don’t know what year it was and they just tried to pull it back into place in
the locker room. It was painful. That was painful.
Gregor: Ouch! Was Sparky (Equipment guy)
holding your hand when they had to do that? (chuckles)
Smyth: No, (laughs) that was JJ [Hebert]
after the Pronger’s situation.
Gregor: His slap
shot hit you right in the teeth. When he hit you, a lot of Oiler fans were
livid because they felt like he didn’t come over and check to make sure you
were okay. Did he ever apologize?
Smyth: He was probably out of breath for
crying out loud because he played so much. [laughs] Ah yes, he did. He was a
great soldier. Obviously he was instrumental in our run and obviously a Stanley
Cup winner himself.
Back to that situation, there were two
things that came about it. Okay, yes I lost my teeth, so I went back to the bench and
go straight to the locker room. As I’m walking back to the locker room there
are these doors in the tunnel, they’re closed, and I’m really frustrated so I
push open the door. And there is an usher lady right in behind the door, and I
end up hitting her and she goes down. I feel terrible, but the doctors are
saying come on let’s go, we’ve got to get you stitched up and I’m thinking, ‘Oh my gosh, there’s something bad that
happened with that lady.’ And sure enough, she ends up breaking her arm.
Gregor: You broke her arm!?
Smyth: Yeah, and I felt so bad.
Gregor: (Laughs) I shouldn’t’ laugh.
Smyth: (Laughing) Yeah, and then I get back
into the locker room and I’ve got three lips. My upper lip is split wide open,
and then my teeth are gone and the dentist checks my teeth and there is no
nerve damage, thankfully. Then Doctor Reid is about to stitch up my lip right
and he says, ‘This is going to be a little bit sore.’ I’m thinking okay, sure and I said to JJ, ‘Get over here,
I need to hold your hand.’ I squeezed the snot out of his hand as the
needle went into my top lip. It was so painful. It was awful. And then once
I was stitched up, I went back out there.
Gregor: Now was it the type of pain that
makes your eyes water, but you’re not crying?
Smyth: Yup. That’s exactly what it was and
to this day, I mean I’ve broken so many bones, but that was the most painful
thing I’ve ever had. That needle right in that top lip. It hurts thinking about
Gregor: You’ve been one of the most popular
players in Edmonton
because of all of the stuff you do away from the game, signing autographs and
giving kids pucks. So the usher lady, did you track her down? Did she get a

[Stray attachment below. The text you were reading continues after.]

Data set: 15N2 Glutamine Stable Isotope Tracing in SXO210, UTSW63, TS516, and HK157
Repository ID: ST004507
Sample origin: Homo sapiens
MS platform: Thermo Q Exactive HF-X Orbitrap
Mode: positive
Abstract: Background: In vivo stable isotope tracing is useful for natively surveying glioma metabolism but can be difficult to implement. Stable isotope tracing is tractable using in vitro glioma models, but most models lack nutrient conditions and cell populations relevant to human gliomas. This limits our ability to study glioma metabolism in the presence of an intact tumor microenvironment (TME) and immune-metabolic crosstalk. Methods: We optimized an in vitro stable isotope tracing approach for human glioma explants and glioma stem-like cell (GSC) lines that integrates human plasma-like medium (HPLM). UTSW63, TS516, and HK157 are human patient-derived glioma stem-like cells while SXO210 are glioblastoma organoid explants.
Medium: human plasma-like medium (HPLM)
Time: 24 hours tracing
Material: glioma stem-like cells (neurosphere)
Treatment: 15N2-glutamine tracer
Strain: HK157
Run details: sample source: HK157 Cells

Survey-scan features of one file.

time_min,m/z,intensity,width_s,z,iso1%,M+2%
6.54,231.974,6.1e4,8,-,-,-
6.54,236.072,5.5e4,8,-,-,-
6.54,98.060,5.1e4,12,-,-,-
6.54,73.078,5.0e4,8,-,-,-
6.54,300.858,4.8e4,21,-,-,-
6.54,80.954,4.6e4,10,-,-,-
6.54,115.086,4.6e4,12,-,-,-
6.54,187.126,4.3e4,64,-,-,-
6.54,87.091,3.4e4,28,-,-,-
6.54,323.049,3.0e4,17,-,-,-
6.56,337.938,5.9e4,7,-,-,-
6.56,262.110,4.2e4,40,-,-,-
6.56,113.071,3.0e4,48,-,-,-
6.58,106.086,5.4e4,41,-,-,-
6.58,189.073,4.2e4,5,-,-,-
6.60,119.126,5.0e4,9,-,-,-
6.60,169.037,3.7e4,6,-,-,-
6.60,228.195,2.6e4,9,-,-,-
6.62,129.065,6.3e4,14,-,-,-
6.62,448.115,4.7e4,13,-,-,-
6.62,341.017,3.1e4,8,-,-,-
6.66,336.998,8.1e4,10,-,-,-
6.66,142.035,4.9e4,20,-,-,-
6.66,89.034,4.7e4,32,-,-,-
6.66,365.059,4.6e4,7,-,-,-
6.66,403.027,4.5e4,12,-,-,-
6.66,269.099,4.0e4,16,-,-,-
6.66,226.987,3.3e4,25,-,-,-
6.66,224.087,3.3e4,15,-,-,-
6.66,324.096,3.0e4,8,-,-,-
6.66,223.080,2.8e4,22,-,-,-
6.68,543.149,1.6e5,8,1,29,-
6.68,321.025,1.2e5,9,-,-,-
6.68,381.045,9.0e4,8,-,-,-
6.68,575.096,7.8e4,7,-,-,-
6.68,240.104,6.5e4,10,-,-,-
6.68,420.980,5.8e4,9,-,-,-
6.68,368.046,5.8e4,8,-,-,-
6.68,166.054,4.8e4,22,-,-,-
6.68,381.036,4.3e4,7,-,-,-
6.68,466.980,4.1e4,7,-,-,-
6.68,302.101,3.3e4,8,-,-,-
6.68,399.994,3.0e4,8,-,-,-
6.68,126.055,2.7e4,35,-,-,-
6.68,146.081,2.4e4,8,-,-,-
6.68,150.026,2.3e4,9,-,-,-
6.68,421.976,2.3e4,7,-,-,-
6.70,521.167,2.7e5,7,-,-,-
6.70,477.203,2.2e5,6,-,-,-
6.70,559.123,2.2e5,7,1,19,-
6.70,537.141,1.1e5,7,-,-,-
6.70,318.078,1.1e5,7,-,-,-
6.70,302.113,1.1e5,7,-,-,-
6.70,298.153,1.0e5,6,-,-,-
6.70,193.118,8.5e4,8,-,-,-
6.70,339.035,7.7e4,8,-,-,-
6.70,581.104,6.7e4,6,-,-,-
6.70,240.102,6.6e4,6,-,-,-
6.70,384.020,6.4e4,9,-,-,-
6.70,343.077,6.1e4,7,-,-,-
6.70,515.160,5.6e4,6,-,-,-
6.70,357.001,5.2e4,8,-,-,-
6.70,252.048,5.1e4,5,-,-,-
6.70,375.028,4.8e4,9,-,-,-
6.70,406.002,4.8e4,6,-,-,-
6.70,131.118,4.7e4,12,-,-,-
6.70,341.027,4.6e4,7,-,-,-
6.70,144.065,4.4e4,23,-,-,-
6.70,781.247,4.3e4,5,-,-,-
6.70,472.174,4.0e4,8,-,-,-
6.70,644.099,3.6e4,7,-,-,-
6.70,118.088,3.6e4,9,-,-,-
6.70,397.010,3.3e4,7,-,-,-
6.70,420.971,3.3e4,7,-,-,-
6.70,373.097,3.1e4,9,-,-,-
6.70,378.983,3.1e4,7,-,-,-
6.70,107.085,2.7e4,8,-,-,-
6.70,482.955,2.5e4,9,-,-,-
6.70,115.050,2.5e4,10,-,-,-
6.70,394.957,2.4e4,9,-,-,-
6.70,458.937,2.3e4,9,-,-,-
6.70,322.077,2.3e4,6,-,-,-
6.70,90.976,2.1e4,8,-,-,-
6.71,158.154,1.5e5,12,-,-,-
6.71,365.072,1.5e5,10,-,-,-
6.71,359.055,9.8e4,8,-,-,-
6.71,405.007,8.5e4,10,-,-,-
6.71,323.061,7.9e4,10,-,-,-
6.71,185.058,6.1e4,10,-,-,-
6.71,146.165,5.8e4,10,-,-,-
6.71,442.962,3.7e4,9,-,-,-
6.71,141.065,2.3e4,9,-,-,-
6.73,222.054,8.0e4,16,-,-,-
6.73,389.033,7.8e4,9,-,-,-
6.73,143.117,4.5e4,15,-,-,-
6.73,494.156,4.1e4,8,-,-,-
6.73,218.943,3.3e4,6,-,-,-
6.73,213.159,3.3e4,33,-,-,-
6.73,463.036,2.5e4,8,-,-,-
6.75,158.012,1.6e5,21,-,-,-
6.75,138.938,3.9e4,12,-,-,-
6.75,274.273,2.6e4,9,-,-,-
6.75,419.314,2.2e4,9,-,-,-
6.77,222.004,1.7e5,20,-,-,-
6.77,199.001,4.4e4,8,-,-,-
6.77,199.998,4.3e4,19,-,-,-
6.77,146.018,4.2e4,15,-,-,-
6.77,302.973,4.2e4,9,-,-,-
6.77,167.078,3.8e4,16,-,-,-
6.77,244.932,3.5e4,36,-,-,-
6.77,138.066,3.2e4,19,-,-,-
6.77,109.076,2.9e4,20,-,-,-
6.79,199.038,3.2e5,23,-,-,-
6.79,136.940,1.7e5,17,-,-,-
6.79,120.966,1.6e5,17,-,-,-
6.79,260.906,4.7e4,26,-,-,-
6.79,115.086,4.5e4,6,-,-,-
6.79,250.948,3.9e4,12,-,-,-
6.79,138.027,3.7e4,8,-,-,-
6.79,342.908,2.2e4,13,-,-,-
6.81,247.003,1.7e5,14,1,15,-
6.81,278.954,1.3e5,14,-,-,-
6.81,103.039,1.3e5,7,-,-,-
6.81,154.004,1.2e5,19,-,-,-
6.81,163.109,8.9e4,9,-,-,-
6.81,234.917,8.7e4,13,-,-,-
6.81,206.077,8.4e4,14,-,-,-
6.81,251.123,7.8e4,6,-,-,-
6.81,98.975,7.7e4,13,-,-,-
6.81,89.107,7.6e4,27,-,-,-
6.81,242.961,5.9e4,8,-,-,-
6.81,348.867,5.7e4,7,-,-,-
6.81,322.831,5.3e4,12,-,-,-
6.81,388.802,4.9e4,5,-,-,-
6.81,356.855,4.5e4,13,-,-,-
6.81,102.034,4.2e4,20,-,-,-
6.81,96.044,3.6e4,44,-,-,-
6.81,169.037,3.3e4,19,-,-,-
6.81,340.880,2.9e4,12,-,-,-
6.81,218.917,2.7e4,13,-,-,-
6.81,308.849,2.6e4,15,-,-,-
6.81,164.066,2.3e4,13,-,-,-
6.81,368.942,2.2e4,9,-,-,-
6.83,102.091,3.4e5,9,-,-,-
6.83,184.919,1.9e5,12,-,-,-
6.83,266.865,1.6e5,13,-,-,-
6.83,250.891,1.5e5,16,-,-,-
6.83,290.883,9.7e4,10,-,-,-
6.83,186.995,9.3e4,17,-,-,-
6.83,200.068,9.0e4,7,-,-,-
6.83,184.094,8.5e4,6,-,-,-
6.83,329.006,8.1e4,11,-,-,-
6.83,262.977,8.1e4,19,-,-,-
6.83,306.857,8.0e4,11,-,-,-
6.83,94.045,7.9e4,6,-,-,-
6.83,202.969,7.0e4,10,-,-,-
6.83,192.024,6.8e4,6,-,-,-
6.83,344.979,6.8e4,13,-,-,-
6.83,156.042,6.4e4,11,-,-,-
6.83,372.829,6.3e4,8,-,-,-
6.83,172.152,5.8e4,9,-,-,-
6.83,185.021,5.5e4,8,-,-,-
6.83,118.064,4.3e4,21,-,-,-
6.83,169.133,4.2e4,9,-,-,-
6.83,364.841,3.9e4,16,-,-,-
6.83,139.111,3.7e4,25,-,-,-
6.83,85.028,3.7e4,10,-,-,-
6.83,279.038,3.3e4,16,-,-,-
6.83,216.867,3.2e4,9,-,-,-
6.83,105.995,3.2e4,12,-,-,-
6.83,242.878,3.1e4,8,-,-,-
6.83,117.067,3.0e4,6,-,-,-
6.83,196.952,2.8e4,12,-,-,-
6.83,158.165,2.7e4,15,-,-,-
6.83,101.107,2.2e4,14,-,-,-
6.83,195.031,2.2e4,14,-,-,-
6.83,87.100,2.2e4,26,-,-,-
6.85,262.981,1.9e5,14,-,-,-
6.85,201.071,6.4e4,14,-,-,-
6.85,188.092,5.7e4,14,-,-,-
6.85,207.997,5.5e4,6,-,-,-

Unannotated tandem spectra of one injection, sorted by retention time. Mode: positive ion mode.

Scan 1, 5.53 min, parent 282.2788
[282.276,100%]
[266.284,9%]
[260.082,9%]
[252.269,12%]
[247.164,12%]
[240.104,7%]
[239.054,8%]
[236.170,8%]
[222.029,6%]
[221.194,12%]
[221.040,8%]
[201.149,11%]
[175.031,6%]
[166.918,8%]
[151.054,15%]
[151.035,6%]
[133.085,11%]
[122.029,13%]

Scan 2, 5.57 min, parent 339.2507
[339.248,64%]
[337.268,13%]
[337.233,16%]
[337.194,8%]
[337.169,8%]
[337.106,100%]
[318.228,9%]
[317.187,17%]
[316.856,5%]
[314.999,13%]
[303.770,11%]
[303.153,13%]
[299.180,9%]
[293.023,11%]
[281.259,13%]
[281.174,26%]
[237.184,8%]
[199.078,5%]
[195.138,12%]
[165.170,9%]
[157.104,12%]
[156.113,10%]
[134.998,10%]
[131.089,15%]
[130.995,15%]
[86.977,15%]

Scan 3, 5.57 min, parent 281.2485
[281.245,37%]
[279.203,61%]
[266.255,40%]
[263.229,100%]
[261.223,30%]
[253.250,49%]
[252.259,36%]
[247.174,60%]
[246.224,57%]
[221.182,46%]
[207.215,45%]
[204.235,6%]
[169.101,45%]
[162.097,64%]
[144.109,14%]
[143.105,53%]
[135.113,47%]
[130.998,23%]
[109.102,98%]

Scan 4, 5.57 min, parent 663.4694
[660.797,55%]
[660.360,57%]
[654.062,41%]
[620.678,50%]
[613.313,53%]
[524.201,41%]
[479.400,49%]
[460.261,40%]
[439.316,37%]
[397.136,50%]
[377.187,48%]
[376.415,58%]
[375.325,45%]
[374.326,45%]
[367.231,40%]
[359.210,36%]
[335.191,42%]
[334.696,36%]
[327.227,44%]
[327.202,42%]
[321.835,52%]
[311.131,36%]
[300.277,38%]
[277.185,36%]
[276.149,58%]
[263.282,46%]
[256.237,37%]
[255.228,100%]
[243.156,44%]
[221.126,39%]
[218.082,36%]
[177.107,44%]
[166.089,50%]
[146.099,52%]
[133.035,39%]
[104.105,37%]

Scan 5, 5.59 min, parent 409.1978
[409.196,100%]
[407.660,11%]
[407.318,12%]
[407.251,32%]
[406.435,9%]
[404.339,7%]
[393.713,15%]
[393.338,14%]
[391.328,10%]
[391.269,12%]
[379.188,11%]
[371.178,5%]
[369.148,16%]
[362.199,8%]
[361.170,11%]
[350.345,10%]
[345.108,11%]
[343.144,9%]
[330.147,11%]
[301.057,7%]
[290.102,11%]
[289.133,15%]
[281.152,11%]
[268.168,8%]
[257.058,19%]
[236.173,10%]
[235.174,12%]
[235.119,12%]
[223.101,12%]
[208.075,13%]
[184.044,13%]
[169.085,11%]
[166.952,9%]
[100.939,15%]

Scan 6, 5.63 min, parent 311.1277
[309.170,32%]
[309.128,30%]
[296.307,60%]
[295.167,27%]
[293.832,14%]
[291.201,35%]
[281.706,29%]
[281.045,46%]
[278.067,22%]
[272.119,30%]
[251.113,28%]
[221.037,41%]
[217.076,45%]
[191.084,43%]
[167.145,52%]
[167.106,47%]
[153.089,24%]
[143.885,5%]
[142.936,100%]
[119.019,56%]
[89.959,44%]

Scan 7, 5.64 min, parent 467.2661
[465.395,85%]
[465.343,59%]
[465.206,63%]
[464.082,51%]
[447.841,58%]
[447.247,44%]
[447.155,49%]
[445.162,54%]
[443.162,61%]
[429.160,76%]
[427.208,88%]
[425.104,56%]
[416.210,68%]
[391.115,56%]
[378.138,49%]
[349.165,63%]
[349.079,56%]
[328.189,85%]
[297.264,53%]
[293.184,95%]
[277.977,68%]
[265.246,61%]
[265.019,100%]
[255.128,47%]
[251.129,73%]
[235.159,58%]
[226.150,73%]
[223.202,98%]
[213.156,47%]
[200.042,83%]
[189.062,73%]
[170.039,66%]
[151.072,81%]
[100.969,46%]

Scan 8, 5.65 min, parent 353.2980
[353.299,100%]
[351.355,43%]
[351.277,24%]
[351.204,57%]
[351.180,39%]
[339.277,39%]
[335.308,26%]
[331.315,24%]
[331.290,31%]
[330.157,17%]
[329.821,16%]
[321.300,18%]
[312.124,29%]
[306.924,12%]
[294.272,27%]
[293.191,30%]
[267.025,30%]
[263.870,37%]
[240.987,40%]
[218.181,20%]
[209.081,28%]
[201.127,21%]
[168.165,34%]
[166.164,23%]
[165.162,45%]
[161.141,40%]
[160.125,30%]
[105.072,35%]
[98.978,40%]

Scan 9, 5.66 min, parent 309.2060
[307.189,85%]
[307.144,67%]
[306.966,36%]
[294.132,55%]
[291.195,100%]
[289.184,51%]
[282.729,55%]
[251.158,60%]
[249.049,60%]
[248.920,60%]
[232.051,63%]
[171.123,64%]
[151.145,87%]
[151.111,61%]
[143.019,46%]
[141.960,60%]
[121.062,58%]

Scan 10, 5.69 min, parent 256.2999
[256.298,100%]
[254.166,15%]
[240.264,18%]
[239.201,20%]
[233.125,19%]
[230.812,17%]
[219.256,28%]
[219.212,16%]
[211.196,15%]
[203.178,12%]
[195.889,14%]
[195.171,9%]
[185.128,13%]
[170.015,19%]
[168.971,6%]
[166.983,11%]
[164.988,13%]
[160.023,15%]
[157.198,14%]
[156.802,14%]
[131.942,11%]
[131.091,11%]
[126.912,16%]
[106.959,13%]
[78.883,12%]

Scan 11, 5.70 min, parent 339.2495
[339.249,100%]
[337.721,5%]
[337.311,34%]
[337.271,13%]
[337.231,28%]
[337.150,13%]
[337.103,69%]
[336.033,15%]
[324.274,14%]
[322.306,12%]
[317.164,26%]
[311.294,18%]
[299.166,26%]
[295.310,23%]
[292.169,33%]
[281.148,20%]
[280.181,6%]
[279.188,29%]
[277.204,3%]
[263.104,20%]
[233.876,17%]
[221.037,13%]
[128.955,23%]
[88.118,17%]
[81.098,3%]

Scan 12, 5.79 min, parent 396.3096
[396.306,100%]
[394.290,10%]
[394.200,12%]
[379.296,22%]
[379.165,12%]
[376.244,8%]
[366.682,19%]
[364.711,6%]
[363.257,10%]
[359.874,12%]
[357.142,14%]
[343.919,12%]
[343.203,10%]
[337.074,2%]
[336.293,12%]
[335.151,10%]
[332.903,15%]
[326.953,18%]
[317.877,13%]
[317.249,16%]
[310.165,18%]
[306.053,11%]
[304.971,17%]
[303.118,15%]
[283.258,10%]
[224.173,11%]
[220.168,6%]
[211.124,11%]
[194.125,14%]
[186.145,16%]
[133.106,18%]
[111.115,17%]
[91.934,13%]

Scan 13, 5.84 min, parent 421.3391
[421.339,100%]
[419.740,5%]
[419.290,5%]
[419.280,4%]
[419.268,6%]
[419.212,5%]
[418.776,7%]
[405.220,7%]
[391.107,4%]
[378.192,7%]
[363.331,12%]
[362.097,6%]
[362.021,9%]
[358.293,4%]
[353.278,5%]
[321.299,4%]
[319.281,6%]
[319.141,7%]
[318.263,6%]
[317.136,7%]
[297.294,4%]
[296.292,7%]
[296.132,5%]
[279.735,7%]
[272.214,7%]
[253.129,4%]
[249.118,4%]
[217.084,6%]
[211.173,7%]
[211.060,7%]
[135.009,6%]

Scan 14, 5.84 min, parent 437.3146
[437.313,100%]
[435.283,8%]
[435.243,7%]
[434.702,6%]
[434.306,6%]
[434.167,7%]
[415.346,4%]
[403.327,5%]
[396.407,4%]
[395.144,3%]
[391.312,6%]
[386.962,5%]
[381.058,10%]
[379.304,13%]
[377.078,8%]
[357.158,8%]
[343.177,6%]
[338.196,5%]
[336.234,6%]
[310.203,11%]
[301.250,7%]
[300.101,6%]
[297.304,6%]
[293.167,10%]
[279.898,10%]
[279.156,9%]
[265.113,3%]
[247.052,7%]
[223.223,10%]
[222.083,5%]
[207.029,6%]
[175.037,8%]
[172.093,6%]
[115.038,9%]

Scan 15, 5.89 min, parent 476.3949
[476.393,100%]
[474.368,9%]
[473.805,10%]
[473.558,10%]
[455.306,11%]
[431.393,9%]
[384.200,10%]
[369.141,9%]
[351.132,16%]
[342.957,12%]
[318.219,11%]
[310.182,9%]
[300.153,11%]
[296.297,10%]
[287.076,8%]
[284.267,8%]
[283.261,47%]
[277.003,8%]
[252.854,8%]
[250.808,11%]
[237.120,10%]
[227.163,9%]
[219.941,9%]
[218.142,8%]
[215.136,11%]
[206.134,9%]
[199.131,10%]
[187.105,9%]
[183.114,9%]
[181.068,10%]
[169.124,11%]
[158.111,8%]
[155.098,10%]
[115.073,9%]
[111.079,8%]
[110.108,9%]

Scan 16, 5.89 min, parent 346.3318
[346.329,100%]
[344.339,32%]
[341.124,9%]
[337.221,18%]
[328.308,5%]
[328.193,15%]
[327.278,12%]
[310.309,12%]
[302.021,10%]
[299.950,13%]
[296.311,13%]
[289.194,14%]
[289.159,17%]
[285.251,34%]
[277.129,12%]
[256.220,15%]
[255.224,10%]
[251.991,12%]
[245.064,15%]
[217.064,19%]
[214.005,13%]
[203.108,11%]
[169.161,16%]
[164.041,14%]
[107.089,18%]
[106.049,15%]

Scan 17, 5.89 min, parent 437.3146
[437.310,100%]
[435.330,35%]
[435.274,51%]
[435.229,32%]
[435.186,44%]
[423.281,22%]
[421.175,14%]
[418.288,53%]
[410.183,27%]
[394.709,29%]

Smytty jersey for the broken arm?
Smyth: I don’t remember what she got. She
got something from us whether it was a bobble head or a hockey stick or something
but I felt so bad for her. She was good about it. She was happy we won.
Gregor: You went back and finished the game, was your mouth still frozen? Could you feel anything?
Smyth: It was frozen at the start. It was
numb and obviously we continued into the second period of overtime and then the
numbness wore off. But the adrenalin is still going because you are still a
part of the game, but it was pretty sore later that night that’s for sure.
Gregor: That added to the legend of Smytty
in Edmonton. It
wasn’t Ryan Smyth to most fans, it was Smytty. You were one of the most popular
players during your tenure in Edmonton.
Why do you think you were so popular with the fans?
Smyth: Well you know what, I felt like I
knew every single person. I look back, not only my whole career but I look back
at that final game last year. It meant so much to me that they stuck around and
they acknowledge and showed their appreciation. I felt like I knew every single
person in that building. My wife and I and our four children, we love this city
and this is where we call home. I don’t have any desire to go anywhere else.
It’s a great city. For all of those free agents, this is where to come. It’s a
great place, it’s a hockey market, great loyal fans, people that care about not
only you the hockey player, but they care about you as a person.
Gregor: Let’s talk about the trade. Everybody saw
the tears at the airport. Obviously you were frustrated to go. The story for
the past eight years mentioned you and the Oilers were only a $100,000 apart,
but neither side wanted to give. Was it that close? Did it come down to a
battle of wills, and looking back to do you think both sides should
have met in the middle?
Smyth: Yeah, there was obviously some lead
up to it all. There’s always differences. There’s two sides to every story, and
at the end of the day it was us digging our feet in and them digging theirs in
and it was unfortunate that it had to happen because I would have loved to have
been a lifelong Oiler. I look at guys that have stayed on their same team for